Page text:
As an independent publisher, I am a believer of print, and I am not into ebooks. So my experience of listening to audio books has mostly been as a freeloader (discounting for the audio cassettes that appeared in 1990s, like Kaifi Azmi’s Kaifiyat and Javed Akhtar’s Tarkash; those I paid for).
I came to audio books via the internet, through the free download sites, before discovering dedicated sites like Librivox.org or Open Culture. It started with listening to poetry read by the author and then I focused on books that I could not find in India or books that were beyond my reach to purchase. There was some experimentation as well. I downloaded and listened to Spanish for Dummies for one whole month; not sure it helped.
Sure, it has its advantages, for example, you can listen to it on the go, but I am not a convert yet. I believe the retention level is far too low in audio books. When they announced a TV series on Neil Gaiman’s American Gods, I wanted to read the book first. I didn’t have it, but soon found an audio book. It’s read by Gaiman himself and he has a soothing voice. I got the gist of the narrative, but it did not give me the same pleasure as reading other Gaiman books. A few months later, I acquired the book and reading the physical book was a different experience altogether. The aesthetic pleasure of holding a book, looking at the lines, words, is something else.
Like all technology, audio books are no-fuss, efficient alternative. It gets the job done. It doesn’t concern itself with individual experiences. It’s for mass consumption, to disseminate information. So if you are listening to an audio book for information, it’s a great invention. But I don’t think it’s a viable alternative to reading a physical book.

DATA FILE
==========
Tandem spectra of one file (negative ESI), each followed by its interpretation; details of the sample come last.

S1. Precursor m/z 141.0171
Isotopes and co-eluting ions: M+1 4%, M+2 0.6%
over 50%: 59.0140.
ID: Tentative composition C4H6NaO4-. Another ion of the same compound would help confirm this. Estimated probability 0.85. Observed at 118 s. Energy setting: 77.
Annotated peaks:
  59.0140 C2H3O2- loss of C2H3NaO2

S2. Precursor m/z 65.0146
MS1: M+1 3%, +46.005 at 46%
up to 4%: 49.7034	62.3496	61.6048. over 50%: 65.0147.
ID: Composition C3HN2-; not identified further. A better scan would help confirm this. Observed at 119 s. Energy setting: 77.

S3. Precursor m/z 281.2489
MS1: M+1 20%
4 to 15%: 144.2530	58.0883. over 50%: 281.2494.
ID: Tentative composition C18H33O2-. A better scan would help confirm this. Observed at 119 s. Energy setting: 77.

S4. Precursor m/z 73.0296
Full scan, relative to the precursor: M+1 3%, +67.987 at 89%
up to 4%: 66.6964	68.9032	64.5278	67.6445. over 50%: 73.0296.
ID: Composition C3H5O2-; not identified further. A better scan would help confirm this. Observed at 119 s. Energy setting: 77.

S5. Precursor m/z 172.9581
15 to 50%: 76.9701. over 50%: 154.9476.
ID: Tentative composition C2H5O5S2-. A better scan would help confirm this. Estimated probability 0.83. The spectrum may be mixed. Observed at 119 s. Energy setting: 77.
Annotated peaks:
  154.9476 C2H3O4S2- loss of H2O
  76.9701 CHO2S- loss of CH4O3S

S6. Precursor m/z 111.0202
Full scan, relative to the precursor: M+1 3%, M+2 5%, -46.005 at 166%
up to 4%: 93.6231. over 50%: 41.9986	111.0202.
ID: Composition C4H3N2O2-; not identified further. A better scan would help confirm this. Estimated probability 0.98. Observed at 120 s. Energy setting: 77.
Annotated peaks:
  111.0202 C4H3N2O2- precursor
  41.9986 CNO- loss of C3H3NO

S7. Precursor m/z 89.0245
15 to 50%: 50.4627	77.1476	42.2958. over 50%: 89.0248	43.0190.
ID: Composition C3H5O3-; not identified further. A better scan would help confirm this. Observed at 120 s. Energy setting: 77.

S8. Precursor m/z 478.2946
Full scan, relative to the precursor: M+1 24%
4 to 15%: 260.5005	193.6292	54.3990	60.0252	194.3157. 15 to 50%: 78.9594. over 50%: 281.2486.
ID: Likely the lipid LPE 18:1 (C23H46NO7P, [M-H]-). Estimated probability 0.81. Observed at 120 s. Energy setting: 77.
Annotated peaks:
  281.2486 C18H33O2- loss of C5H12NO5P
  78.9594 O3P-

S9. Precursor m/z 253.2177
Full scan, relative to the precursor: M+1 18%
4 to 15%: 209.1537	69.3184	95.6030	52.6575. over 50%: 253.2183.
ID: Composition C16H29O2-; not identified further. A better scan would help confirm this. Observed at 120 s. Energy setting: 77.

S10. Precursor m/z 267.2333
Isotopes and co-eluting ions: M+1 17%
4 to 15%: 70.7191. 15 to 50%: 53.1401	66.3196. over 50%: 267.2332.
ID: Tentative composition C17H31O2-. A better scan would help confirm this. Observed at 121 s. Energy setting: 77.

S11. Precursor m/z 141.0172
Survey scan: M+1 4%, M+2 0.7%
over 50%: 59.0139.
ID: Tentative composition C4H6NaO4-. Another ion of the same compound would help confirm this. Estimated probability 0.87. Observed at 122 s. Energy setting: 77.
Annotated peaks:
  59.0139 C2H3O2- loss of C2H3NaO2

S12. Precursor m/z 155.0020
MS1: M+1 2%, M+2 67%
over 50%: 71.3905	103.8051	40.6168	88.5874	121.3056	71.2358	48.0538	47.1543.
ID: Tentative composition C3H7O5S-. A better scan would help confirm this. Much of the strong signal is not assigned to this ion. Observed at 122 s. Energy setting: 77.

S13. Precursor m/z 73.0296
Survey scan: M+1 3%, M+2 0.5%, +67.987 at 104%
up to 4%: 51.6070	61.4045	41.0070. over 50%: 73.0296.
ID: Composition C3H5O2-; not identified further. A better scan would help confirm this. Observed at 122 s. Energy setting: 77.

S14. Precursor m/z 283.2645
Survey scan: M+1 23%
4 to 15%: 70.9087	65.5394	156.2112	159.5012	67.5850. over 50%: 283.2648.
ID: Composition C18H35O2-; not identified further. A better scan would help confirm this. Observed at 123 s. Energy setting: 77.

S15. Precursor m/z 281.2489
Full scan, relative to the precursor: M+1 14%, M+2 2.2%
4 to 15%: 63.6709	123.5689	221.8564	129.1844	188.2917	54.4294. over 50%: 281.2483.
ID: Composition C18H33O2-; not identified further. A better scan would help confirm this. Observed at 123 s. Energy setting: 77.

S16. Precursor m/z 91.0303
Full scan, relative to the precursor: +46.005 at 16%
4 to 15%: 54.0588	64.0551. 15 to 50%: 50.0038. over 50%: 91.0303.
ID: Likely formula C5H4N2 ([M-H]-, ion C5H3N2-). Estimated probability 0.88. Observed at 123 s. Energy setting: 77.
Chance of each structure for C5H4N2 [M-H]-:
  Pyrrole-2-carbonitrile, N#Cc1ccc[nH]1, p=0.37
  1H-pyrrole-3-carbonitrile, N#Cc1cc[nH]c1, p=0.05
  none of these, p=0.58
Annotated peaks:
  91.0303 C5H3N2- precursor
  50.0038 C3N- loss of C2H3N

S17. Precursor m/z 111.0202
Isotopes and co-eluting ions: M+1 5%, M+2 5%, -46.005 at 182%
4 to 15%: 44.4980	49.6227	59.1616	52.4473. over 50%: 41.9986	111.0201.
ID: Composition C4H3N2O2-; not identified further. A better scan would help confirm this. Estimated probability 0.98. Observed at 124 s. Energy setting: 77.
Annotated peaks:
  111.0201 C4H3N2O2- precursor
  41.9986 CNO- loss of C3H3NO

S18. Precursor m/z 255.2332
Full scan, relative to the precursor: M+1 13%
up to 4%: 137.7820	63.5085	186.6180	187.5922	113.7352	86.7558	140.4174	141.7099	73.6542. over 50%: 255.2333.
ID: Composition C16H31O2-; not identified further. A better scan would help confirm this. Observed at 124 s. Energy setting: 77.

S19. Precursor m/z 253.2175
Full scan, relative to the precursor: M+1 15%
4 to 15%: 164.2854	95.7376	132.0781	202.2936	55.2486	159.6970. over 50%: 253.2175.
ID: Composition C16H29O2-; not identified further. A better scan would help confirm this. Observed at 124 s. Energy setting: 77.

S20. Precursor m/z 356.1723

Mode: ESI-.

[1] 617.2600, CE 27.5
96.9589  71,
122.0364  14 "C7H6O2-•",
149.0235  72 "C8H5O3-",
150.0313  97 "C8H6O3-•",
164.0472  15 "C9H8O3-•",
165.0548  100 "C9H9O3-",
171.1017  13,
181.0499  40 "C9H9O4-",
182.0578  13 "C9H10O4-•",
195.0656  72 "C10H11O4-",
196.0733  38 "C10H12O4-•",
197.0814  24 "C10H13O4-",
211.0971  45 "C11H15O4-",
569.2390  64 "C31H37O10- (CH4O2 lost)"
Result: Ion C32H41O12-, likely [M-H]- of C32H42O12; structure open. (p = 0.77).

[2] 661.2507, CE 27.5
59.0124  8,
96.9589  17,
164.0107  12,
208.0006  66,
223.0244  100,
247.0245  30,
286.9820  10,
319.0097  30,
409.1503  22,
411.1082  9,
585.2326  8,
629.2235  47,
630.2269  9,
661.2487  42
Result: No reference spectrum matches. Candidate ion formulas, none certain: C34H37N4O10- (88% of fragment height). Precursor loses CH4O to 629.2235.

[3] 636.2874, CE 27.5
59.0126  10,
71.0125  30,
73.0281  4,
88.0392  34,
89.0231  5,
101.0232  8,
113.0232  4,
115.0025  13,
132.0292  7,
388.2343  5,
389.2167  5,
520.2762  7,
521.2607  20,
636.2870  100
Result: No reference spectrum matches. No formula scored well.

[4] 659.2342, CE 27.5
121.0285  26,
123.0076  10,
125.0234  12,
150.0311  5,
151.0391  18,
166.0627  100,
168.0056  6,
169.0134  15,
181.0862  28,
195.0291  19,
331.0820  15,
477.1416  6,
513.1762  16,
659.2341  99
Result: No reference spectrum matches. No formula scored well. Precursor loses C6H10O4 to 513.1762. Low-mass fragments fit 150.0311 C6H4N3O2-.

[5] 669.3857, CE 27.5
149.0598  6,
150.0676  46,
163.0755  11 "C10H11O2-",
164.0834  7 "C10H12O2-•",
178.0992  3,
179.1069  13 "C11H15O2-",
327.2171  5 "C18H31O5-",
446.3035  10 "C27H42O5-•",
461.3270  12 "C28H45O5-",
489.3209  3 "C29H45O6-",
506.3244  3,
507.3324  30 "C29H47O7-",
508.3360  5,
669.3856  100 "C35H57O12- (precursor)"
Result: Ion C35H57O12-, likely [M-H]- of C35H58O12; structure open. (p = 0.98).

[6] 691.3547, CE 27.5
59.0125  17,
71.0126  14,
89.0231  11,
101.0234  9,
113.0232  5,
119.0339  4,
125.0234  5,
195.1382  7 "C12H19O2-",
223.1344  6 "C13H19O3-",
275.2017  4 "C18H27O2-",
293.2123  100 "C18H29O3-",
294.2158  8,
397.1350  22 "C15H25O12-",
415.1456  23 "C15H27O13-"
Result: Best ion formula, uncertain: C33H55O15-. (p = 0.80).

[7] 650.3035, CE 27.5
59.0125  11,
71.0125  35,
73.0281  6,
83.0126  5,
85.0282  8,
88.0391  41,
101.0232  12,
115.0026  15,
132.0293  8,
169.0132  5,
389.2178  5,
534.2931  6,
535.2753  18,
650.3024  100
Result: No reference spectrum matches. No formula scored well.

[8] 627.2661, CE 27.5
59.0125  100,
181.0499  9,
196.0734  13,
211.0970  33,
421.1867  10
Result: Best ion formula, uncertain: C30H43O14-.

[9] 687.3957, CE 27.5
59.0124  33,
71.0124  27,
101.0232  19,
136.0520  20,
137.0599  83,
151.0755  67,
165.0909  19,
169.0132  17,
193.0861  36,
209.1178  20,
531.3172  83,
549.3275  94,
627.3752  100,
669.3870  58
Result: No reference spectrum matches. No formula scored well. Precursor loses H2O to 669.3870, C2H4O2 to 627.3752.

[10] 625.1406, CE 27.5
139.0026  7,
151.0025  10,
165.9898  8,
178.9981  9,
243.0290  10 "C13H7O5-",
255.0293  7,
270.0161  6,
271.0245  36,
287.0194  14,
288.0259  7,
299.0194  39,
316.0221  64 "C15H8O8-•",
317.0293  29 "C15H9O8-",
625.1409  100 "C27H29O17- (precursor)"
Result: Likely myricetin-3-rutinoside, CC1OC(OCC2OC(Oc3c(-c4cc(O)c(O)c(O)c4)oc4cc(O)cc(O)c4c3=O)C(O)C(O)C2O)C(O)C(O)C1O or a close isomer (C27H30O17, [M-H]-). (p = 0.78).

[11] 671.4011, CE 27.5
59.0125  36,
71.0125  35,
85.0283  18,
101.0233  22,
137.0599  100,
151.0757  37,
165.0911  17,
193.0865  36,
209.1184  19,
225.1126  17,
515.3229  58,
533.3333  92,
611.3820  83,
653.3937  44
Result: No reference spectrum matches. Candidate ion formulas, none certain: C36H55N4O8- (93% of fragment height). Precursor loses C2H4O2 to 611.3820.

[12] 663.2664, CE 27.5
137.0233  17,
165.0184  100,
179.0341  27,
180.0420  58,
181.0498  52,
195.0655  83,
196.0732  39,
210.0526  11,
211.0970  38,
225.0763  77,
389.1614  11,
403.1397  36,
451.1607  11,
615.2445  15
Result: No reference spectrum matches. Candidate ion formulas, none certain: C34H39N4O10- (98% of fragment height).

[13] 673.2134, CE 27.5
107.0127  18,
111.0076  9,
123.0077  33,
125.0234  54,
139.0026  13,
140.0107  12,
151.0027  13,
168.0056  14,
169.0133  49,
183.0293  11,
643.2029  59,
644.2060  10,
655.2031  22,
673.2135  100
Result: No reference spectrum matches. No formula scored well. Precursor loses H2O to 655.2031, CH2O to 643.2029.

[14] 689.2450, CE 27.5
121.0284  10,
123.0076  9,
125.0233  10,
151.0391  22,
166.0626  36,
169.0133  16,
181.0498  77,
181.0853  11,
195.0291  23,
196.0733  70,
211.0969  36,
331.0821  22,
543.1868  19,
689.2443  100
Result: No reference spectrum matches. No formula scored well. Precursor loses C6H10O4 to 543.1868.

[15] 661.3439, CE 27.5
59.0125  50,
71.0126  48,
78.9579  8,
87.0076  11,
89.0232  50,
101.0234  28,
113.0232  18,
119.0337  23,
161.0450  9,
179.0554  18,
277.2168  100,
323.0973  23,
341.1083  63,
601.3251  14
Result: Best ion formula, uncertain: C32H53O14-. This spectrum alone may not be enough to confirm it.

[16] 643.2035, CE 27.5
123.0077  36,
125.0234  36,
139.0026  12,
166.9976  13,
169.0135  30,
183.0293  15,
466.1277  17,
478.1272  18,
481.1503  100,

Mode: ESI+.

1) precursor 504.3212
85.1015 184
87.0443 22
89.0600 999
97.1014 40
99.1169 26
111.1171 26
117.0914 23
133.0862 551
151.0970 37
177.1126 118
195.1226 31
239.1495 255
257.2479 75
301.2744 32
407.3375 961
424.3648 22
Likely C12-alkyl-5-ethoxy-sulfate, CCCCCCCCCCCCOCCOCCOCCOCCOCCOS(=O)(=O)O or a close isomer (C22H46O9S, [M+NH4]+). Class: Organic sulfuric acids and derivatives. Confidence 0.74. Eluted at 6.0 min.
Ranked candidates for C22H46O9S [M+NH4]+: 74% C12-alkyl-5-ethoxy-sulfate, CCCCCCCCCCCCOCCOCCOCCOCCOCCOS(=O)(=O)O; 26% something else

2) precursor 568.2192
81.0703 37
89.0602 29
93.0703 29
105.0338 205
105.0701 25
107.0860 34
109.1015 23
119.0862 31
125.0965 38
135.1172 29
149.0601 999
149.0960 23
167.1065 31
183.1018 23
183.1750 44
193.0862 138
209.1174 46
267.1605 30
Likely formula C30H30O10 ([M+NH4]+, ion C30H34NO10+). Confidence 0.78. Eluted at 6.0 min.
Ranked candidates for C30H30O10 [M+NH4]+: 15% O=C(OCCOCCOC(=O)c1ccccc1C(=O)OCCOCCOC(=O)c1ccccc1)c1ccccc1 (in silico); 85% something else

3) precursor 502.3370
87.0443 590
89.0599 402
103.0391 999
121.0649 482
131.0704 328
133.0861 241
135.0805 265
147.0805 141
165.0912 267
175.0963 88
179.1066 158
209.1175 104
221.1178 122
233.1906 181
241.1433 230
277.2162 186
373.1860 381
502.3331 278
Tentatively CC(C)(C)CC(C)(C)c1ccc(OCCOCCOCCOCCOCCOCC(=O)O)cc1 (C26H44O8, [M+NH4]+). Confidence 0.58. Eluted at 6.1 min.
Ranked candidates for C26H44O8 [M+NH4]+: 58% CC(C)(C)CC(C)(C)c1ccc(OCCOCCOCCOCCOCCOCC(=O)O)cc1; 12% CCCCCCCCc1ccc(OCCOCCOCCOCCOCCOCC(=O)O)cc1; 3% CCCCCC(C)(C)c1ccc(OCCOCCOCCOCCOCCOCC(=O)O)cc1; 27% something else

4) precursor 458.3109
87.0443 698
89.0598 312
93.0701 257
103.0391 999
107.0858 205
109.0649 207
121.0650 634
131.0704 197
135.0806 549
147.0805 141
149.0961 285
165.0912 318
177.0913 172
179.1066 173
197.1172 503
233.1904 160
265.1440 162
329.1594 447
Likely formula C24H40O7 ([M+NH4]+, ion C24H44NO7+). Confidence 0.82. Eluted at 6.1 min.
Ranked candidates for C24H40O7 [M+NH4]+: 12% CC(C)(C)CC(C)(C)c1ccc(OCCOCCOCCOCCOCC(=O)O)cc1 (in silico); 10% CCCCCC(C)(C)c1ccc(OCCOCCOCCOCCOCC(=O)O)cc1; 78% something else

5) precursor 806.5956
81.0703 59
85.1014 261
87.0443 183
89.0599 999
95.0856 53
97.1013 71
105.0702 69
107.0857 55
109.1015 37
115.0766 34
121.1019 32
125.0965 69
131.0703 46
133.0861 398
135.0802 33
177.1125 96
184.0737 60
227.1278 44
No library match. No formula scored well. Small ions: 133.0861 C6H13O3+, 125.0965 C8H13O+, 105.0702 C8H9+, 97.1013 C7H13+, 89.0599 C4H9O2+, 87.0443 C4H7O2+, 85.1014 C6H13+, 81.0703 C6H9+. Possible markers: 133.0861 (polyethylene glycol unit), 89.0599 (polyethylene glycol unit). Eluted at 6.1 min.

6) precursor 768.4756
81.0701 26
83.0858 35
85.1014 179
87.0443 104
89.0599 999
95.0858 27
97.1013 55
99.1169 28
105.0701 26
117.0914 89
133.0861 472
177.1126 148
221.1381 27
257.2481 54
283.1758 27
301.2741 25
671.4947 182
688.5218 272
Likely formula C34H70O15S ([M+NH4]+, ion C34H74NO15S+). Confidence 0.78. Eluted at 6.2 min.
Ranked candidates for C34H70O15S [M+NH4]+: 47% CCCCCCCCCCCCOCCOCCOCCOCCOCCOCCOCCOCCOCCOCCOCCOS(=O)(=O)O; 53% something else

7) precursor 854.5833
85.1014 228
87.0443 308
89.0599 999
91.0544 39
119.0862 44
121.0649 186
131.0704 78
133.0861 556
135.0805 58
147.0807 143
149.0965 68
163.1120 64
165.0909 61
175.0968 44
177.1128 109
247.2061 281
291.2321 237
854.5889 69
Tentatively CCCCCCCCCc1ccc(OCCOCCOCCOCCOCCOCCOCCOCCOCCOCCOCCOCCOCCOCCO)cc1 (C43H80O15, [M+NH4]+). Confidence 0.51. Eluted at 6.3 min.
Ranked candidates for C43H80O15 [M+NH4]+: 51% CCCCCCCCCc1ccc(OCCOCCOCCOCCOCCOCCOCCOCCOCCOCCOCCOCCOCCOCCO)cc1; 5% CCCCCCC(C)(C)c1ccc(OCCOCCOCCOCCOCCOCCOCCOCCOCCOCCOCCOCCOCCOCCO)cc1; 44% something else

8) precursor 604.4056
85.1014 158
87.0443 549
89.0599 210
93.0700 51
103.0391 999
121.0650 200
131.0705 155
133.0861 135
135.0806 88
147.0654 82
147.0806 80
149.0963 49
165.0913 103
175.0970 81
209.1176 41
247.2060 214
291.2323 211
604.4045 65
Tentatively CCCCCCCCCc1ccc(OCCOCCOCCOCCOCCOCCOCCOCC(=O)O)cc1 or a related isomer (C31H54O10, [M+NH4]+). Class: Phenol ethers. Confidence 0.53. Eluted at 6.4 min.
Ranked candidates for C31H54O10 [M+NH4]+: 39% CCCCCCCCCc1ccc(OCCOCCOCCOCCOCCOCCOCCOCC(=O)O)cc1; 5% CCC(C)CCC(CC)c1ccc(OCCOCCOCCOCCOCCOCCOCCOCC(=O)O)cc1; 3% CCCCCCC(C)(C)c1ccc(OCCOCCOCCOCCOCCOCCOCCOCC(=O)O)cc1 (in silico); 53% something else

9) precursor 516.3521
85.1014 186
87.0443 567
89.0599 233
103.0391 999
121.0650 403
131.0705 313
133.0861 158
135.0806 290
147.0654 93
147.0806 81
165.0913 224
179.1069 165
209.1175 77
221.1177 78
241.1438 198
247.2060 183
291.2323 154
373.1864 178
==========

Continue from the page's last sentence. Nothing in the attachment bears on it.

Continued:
However, I have discovered that audio books are a great way to revisit your favourite works. I am a die-hard fan of Phillip Pullman’s His Dark Materials trilogy. So when his new Book of Dust came out last year, I found an excerpt of the audio book on YouTube. The reading could hardly hold my interest. Then I searched for the His Dark Materials; they were there, and I listened to them, the whole 15 hours of it with renewed vigour. Because I knew the books; it was like visiting an old friend.
Today, I find my audio books on YouTube, which are mostly from Audible, therefore, the production quality, voices are pitch-perfect. For random books, Librivox.org is the best. Here, the files are in public domain, therefore free. But the quality is often a suspect, as the books are read by enthusiasts, not professionals. However, for beginners, this is a great place to explore.
PS: I wrote this while listening to George RR Martin’s The World of Ice & Fire, on YouTube, because I cannot afford to buy the book yet.
(This Delhi-based writer runs an independent publishing venture called Red River)